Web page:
‘Real Work’ @ FACT Liverpool

Candice Breitz, Sweat (2018). Featured here: Zoe Black, Emmah, Gabbi, Connie, Jenny. Installation view at FACT. Photo by Rob Battersby.

I went to see ‘Real Work’ at FACT twice (mostly because the first time I went I didn’t have enough time to see the whole thing) but I think this was the best way to do it. The first time I went I saw Liz Magic Laser’s ‘In Real Life’ (2019), an immersive film installation analysing the gig economy, and then I returned to see Candice Breitz’s ‘Sweat (2018): a series of interviews with a group of sex workers in Cape Town.

They felt like two separate exhibitions and while it’s clear that there are links between the two pieces of work – themes of labour, workers’ rights, precarity – these themes are so general that so much more work could’ve come under them. It felt as if the themes in each artwork were enough for a whole exhibition by themselves so why were they forced together like this? My more cynical side is thinking that FACT has done this to make themselves look a bit more woke while not having to commit too much of their programming to individual shows about sex work/gig work – a nice bit of performative activism for the press. But maybe this is just me being bitter because they rejected my exhibition proposal.

Anyway, this sense of performative activism leads me onto my next point nicely; both of the works in this show fit perfectly into that art world trope of creating something that comments on an issue while not doing anything to fix it, or in some cases, actually adding to the problem. Think Olafur Eliasson flying huge chunks of glaciers from Greenland to London as a comment on climate change.

Liz Magic Laser’s piece uses the work of five freelancers across the world to create a reality show in which they all work towards self improvement in their work-life balance (I cringed even writing that phrase). One is an animator, one a graphic designer, one a script writer, one a voiceover artist, and one a social media influencer. Collectively they create the reality show that they are all featuring in and, I assume, they are all paid the rates they usually charge on the various websites they use for freelancing.

What is lacking is any sort of comment – we are being shown the working lives of these gig workers, but the artist doesn’t seem to be voicing an opinion. It’s like a documentary without Louis Theroux. Is it a comment on the precarity of this kind of work, and how it can often be unsustainable and unhealthy for those involved? Because if so, surely hiring them to create the work is just worsening the problem by adding to this precarious industry.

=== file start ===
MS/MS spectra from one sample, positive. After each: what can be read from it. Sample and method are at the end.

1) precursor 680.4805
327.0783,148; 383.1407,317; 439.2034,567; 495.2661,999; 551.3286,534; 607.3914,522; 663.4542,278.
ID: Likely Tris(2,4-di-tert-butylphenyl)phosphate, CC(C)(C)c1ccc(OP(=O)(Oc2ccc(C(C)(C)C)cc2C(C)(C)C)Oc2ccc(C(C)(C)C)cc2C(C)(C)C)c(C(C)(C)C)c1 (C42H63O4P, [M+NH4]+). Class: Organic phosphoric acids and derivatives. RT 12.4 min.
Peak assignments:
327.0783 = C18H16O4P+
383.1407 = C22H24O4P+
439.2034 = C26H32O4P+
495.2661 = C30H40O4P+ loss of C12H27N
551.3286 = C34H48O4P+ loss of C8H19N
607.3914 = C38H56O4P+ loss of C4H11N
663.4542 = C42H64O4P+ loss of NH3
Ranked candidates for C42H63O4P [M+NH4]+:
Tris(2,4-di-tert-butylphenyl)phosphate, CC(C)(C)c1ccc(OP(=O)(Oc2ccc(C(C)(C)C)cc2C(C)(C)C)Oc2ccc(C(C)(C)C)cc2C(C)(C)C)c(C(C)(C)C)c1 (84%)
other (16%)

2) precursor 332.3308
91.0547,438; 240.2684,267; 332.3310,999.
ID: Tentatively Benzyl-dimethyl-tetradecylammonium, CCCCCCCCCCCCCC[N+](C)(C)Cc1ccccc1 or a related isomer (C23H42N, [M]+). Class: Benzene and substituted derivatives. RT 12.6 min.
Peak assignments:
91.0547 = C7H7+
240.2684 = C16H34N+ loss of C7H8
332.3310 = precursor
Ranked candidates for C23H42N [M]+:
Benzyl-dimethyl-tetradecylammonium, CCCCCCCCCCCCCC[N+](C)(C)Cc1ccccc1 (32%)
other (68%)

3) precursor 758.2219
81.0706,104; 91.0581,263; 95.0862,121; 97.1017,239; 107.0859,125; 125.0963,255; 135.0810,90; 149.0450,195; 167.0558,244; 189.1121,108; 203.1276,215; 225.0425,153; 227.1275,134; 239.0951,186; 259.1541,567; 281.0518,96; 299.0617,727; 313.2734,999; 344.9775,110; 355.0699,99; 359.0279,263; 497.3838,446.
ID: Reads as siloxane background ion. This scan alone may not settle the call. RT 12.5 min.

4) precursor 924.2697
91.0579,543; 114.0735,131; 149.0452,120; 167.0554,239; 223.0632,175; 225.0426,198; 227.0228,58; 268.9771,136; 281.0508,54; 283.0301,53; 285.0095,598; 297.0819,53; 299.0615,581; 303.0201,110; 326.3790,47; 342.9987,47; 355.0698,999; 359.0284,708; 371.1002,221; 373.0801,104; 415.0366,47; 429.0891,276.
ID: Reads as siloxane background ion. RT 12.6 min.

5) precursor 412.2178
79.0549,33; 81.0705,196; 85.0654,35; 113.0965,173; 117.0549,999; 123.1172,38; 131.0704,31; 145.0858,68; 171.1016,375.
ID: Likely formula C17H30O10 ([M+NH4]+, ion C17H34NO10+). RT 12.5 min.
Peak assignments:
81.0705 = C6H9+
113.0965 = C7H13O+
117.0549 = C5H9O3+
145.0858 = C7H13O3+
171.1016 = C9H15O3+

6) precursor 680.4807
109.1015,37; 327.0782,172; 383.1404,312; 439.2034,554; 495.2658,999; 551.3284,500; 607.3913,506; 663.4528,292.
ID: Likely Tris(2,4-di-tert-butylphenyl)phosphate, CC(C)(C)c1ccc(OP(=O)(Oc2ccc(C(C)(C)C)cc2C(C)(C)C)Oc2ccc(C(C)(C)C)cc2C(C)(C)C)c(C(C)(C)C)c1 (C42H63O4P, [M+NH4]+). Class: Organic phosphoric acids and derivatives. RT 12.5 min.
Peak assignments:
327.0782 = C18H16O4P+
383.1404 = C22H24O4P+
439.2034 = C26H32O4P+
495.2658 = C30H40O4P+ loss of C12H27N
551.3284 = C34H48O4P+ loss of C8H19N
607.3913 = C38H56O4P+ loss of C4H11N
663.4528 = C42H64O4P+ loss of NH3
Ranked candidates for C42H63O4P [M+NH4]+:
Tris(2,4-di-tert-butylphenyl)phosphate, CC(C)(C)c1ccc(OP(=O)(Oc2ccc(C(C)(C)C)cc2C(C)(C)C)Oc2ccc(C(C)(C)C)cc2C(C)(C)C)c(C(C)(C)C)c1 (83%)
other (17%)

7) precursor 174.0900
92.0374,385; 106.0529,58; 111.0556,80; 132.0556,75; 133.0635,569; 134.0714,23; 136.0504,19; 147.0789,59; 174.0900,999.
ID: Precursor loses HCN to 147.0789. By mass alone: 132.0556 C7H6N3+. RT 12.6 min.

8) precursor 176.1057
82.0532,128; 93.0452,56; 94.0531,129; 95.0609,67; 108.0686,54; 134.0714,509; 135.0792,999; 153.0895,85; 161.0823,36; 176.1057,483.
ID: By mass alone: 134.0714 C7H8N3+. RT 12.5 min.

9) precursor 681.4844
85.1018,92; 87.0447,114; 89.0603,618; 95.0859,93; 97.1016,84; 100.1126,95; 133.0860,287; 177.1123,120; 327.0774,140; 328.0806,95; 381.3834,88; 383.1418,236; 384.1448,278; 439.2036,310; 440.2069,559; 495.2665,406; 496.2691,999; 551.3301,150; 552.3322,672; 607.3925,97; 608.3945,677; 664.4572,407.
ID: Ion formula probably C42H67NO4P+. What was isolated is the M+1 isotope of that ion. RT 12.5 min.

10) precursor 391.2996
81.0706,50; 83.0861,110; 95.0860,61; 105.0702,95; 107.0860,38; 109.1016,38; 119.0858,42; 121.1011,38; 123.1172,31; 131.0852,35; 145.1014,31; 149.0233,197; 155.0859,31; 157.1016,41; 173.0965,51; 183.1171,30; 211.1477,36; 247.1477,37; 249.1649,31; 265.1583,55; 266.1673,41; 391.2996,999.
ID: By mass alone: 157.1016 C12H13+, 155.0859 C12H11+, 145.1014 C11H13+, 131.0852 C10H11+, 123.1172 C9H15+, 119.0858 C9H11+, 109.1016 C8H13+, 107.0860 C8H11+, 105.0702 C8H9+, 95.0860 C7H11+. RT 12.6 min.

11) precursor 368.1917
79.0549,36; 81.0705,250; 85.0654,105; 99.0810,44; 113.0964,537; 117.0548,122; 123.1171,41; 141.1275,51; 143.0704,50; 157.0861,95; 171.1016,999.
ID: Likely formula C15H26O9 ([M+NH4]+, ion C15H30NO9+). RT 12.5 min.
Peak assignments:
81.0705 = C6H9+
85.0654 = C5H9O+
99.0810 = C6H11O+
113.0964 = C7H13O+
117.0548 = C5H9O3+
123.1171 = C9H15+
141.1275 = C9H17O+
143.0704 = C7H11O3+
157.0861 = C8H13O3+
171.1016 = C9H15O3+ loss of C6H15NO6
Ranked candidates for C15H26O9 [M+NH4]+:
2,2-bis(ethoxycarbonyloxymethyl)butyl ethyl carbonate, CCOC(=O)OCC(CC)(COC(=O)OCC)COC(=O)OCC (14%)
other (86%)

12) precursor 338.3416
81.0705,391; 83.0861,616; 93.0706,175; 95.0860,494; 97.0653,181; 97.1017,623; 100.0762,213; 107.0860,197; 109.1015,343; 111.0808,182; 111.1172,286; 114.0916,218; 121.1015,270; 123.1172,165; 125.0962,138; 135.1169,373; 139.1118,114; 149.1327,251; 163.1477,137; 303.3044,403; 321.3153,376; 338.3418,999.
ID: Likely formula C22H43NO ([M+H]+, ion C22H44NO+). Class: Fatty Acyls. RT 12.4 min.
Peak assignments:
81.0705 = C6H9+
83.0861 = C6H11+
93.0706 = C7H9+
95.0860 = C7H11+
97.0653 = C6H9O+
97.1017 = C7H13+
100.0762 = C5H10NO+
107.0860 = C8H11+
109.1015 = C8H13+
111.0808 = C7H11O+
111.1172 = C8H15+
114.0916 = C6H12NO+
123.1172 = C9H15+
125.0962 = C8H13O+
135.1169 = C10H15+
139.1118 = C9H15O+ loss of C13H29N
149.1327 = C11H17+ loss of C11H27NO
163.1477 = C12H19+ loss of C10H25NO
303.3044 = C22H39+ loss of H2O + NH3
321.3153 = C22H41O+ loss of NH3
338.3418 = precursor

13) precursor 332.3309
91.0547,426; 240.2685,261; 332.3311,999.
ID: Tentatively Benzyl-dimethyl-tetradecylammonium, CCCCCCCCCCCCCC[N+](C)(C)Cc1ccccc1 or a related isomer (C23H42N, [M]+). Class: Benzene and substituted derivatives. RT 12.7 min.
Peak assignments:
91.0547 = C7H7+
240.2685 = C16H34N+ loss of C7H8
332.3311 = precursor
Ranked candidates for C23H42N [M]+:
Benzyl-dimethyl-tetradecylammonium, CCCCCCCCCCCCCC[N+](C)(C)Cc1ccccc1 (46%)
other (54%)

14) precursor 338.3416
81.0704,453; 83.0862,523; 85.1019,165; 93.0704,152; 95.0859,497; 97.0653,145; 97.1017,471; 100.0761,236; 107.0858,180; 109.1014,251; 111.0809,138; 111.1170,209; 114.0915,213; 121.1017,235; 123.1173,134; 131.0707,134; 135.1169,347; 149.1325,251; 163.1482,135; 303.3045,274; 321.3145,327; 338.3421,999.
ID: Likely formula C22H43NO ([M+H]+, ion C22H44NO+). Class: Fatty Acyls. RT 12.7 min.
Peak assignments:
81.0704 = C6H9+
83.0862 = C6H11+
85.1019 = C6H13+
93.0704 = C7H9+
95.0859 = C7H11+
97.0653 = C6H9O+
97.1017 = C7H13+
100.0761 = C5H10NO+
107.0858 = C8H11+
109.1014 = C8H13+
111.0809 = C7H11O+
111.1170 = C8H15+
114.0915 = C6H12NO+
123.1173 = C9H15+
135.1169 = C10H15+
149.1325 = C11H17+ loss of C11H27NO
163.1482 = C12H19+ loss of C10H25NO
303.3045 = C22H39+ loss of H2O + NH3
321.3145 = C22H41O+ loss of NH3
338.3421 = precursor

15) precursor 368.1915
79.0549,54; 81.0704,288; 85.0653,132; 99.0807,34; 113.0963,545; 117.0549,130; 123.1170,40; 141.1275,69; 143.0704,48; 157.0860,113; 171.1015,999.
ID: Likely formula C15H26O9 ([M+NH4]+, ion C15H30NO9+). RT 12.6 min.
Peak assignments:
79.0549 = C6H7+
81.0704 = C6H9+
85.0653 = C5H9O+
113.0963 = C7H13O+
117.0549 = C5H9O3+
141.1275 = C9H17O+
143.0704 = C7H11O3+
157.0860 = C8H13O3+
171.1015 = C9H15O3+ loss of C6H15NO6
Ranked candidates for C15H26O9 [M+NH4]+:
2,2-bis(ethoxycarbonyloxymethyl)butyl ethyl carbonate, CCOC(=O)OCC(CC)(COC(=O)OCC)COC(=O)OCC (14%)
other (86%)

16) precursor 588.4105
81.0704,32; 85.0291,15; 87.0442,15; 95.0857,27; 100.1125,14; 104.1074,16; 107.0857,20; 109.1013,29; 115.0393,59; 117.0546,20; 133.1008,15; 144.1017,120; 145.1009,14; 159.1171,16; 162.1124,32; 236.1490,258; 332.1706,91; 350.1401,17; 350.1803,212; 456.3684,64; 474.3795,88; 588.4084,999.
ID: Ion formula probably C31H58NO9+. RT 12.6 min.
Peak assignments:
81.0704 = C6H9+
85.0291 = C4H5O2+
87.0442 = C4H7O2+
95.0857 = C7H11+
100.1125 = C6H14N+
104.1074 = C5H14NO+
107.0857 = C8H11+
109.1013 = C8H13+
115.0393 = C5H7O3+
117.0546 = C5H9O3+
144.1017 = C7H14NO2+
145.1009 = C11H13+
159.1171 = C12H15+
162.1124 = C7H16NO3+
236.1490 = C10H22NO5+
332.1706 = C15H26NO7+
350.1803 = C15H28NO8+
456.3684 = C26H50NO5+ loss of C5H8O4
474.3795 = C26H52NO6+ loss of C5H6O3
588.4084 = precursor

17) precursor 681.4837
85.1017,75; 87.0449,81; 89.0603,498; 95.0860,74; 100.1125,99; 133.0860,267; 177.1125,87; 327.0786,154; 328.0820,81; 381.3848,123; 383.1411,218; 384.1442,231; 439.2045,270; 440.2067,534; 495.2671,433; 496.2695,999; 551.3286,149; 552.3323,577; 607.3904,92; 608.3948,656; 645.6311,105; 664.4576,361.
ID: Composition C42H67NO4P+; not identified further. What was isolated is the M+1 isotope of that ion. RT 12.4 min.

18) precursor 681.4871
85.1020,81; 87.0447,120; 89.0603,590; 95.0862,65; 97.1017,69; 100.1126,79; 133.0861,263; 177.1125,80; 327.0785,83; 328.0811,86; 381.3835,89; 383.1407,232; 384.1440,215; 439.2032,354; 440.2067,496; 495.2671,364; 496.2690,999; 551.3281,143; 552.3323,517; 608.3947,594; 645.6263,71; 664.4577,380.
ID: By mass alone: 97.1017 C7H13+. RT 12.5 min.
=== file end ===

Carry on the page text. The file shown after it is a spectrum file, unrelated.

Moving on with all of these thoughts about exploitation already on my mind, I walked into Candice Breitz’s ‘Sweat’. The artist interviewed ten sex workers in South Africa, and each of these interviews were being played on individual monitors. Out loud. All at the same time. The noise was almost unbearable and you could only hear what they were saying if you went right up close to each monitor and really concentrated, and even then it was difficult.

The stories of these workers were being silenced by Breitz’s artistic decision, and apart from paying them for the time (a bare minimum) it doesn’t seem like Breitz has done anything to help this marginalised community. This is yet another example of an artist walking into a community, taking their stories, and then misrepresenting them. More specifically this is a white artist who is not a sex worker taking the stories of black sex workers and displaying them as her own whilst simultaneously silencing them. I’m honestly quite impressed that she has managed to do so much wrong in just one piece of work.

I think that if you are going to make art about socio-political issues, especially if you’re working with a community that you are not a part of, you have a responsibility to use your work as a platform for change and not just to comment on how these issues affect other communities and then walk away. So with that in mind here are some things to check out if you want to do more to help both freelancers and sex workers:

– A great article explaining the gig economy and what you can do as an individual

– This group advocate for the rights of gig workers such as holiday & sick pay, maternity leave, and minimum wage

– These two groups campaign for sex workers’ rights in the UK

– This group that Candice Breitz worked with on her piece who campaign for sex workers’ rights in South Africa